Being a Part of History: Collaborating with the Documentary “Crip Camp”

By Blake Webber

I’ve always been fascinated with history; I enjoy learning from the past as well as from other people’s experiences. Growing up with Cerebral Palsy, disability history has always held a particular importance to me. Ed Roberts, Justin Dart, and Judy Heumann have always been my role models. Naturally, when the opportunity to be a part of a film about disability history came up, I was thrilled. I learned that as part of this opportunity, we would be watching a documentary called Crip Camp. Crip Camp is about a summer camp for disabled youth that took place in 1971. Because of my interest in history, I couldn’t wait to see how the youth in the documentary viewed disability and ableism.


After we watched the documentary, our group had the opportunity to talk with Judy Heumann and Jim LeBrecht about our individual reactions to the footage we had just seen. It was a great experience to hear that other people had similar challenges, this provided a good sense of community. After watching the clip, I couldn’t help but think that it could have been filmed yesterday. The only major difference is that the documentary was shot in black and white rather than color. Despite the forty-six year difference, I really felt a connection to the youth that were portrayed in 1971. The issues they were expressing then of wanting to excel in life and be productive regardless of their disabilities are things that I deal with every day.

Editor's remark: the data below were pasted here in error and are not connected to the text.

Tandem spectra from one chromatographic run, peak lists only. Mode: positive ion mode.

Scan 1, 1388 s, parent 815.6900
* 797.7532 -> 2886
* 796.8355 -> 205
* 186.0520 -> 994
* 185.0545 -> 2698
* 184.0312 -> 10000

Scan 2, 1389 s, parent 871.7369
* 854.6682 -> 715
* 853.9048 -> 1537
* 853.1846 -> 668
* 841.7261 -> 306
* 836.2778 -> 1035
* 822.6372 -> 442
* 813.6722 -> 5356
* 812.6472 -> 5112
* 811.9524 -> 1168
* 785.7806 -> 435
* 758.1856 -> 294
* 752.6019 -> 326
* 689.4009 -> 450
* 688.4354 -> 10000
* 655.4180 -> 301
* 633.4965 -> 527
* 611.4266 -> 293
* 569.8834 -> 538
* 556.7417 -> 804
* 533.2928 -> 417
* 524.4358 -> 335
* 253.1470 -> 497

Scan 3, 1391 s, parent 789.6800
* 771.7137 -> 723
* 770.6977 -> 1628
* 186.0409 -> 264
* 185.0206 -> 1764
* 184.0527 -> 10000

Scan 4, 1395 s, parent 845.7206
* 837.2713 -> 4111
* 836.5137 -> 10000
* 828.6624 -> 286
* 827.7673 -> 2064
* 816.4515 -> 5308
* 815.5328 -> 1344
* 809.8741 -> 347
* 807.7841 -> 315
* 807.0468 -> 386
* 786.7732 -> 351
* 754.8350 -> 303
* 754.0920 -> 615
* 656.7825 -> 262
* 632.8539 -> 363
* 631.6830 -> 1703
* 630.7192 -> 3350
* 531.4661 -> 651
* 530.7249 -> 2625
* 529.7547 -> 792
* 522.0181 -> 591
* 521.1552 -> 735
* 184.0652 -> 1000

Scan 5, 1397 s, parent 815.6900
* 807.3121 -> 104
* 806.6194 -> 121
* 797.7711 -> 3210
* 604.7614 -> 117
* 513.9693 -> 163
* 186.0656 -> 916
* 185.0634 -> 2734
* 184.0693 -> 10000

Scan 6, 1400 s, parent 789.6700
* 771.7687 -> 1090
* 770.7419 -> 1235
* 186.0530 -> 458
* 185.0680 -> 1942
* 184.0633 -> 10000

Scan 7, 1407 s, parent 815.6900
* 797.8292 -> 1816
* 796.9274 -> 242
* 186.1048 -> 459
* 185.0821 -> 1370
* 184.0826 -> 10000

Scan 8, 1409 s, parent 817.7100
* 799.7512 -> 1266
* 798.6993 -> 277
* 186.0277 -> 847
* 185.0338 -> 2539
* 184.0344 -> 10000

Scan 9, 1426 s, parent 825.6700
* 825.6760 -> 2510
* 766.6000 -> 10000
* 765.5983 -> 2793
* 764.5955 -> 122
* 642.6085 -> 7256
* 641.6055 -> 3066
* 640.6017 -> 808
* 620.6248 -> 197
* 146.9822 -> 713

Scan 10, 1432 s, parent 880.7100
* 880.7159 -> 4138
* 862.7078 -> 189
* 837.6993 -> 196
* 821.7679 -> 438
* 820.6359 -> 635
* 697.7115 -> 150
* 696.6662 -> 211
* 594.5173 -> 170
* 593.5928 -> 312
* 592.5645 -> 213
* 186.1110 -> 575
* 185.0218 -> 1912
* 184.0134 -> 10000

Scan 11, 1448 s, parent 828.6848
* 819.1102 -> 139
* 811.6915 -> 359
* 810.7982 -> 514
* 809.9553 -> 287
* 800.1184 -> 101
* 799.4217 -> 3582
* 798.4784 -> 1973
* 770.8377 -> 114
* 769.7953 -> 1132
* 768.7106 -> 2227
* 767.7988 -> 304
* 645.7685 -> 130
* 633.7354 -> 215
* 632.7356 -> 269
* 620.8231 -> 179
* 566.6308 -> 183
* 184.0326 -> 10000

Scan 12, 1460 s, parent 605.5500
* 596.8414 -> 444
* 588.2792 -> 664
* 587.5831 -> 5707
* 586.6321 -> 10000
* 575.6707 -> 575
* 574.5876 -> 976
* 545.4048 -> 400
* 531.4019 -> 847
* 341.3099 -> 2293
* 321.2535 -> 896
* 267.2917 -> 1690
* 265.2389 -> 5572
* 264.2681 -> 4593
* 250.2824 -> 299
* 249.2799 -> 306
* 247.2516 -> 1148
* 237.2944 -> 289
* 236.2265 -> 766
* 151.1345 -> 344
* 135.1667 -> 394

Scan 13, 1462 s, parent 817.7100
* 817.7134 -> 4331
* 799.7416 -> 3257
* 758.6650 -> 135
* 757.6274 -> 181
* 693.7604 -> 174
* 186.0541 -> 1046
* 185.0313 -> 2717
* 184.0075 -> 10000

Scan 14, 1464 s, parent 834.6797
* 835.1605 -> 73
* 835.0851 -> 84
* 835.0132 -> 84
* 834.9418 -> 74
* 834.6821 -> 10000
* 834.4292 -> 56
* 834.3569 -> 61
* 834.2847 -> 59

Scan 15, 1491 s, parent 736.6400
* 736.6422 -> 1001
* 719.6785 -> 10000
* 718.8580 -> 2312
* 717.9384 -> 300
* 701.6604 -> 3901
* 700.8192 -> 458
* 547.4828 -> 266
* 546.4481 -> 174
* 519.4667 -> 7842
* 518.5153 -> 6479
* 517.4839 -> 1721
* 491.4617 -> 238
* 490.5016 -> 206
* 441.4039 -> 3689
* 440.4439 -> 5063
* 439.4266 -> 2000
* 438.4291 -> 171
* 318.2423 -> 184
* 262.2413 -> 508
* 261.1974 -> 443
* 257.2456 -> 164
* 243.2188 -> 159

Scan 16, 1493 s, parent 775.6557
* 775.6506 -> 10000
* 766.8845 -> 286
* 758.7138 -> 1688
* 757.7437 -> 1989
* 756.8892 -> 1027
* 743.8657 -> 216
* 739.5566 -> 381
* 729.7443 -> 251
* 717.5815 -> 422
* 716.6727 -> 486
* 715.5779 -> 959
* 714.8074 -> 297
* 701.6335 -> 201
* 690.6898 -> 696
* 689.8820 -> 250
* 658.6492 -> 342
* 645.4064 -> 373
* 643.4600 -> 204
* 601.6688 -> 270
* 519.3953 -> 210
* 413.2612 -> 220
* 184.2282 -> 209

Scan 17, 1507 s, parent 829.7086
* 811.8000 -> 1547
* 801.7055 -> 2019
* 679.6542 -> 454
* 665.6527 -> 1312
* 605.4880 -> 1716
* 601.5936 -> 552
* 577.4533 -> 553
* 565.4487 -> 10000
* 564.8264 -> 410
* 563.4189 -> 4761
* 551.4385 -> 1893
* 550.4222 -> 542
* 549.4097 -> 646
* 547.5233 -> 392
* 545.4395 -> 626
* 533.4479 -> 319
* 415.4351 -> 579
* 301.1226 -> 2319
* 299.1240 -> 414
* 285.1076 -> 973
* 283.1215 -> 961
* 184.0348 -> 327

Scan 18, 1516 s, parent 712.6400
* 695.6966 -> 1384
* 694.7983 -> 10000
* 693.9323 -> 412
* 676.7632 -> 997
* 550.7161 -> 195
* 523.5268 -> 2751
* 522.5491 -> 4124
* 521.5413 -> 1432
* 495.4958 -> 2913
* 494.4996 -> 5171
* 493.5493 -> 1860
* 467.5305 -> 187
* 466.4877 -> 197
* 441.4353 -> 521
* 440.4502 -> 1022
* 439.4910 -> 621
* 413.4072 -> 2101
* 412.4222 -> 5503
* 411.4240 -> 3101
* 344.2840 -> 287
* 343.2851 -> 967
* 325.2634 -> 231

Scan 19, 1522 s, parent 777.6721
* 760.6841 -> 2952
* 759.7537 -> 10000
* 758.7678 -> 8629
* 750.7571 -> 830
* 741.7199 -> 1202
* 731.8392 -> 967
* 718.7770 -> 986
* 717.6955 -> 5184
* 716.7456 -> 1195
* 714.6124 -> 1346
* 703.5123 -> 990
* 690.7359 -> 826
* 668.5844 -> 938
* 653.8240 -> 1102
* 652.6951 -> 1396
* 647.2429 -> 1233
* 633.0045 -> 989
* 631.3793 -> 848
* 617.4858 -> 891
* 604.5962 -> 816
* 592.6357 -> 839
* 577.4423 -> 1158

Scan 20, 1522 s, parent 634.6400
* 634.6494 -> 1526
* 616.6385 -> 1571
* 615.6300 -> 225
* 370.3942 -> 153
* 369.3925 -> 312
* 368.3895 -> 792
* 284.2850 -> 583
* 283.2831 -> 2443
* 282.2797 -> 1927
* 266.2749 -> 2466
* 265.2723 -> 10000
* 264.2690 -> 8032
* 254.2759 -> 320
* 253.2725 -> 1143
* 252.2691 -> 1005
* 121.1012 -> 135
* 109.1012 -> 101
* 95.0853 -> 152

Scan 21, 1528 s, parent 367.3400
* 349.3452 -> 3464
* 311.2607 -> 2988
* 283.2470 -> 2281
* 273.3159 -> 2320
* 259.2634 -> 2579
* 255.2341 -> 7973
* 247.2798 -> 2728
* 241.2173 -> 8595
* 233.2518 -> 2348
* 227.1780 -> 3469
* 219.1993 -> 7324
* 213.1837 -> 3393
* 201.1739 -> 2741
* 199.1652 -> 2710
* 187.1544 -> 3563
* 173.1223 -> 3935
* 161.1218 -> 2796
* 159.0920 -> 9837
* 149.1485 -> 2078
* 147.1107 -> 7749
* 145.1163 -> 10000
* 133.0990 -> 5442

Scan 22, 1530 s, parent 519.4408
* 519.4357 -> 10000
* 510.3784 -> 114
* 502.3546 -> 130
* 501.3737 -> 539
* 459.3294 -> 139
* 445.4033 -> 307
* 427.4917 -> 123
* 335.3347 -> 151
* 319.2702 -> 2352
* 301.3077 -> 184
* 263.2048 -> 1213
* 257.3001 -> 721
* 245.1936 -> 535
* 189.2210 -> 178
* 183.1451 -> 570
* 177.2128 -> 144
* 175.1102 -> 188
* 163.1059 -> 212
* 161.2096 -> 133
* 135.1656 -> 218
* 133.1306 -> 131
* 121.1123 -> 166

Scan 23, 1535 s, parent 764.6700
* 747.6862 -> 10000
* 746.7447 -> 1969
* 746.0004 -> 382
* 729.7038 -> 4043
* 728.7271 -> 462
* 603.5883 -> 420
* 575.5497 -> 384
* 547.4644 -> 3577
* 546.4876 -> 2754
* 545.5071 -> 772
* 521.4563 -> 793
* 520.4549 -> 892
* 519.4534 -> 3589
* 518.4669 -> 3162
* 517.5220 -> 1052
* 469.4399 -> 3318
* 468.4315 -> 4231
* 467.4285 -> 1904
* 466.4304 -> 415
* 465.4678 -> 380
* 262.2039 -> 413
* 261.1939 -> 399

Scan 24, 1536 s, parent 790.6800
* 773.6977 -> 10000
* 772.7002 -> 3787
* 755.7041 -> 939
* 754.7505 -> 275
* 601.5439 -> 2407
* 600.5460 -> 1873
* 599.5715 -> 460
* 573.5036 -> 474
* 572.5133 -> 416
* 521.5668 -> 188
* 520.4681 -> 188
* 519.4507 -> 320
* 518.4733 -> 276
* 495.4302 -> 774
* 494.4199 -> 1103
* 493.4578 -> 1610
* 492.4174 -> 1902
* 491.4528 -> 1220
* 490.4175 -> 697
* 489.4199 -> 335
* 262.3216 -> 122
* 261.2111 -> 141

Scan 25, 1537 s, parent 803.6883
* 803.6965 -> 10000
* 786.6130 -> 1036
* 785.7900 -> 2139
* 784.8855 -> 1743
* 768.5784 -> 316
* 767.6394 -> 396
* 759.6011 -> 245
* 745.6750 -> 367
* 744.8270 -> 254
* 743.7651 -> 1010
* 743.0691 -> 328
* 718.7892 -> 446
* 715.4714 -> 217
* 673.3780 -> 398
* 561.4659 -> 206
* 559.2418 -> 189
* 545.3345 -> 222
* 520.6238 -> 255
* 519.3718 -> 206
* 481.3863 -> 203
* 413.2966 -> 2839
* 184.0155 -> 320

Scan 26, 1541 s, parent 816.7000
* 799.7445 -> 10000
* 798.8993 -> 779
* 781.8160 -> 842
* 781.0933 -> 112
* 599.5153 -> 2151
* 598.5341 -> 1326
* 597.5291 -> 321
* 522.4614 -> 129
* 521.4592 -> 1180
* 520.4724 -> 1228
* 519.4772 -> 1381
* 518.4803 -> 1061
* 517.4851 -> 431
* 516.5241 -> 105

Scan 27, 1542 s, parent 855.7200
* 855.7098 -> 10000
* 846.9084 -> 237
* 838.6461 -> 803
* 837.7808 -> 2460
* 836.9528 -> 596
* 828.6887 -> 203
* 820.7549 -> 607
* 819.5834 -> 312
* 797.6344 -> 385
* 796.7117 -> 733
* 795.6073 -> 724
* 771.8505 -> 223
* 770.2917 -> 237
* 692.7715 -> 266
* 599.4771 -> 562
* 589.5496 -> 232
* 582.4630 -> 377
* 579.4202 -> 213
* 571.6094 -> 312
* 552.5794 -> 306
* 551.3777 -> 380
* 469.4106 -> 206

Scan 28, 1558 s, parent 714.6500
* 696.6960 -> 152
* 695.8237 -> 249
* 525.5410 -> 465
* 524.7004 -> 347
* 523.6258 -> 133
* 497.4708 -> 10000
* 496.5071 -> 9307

I view my disability as a positive and that, I believe, is the most important impact Judy has had on me. Ableism is viewing disability as a problem to be overcome. I believe that the key to defeating ableism is to instead view disability as a natural part of what it means to be human. Crip Camp has the potential to become much more than a film. I think it can help start a wider discussion that can change the view of disability into something to be celebrated rather than something to be overcome. Too many documentaries portray people with disabilities as heroic and inspiring rather than regular human beings. While every person has their own unique challenges, we as a community have far more to offer the world than just inspiration. Crip Camp shows the viewer how the disability community, and the individuals in it, view ourselves rather than how people without disabilities view us. I believe this is key for future generations, both disabled and otherwise, to help further inclusion and diversity rather than exclusion. At the end of the day, despite our many differences, we are all human beings; Crip Camp shows us the power of equality.


Young man in a power chair wearing all black smiles at the camera

Blake enjoys history and technology because he believes both are very important to the disability community. When he is not volunteering or working on a project involving disability rights or assistive technology he plays play video games with friends.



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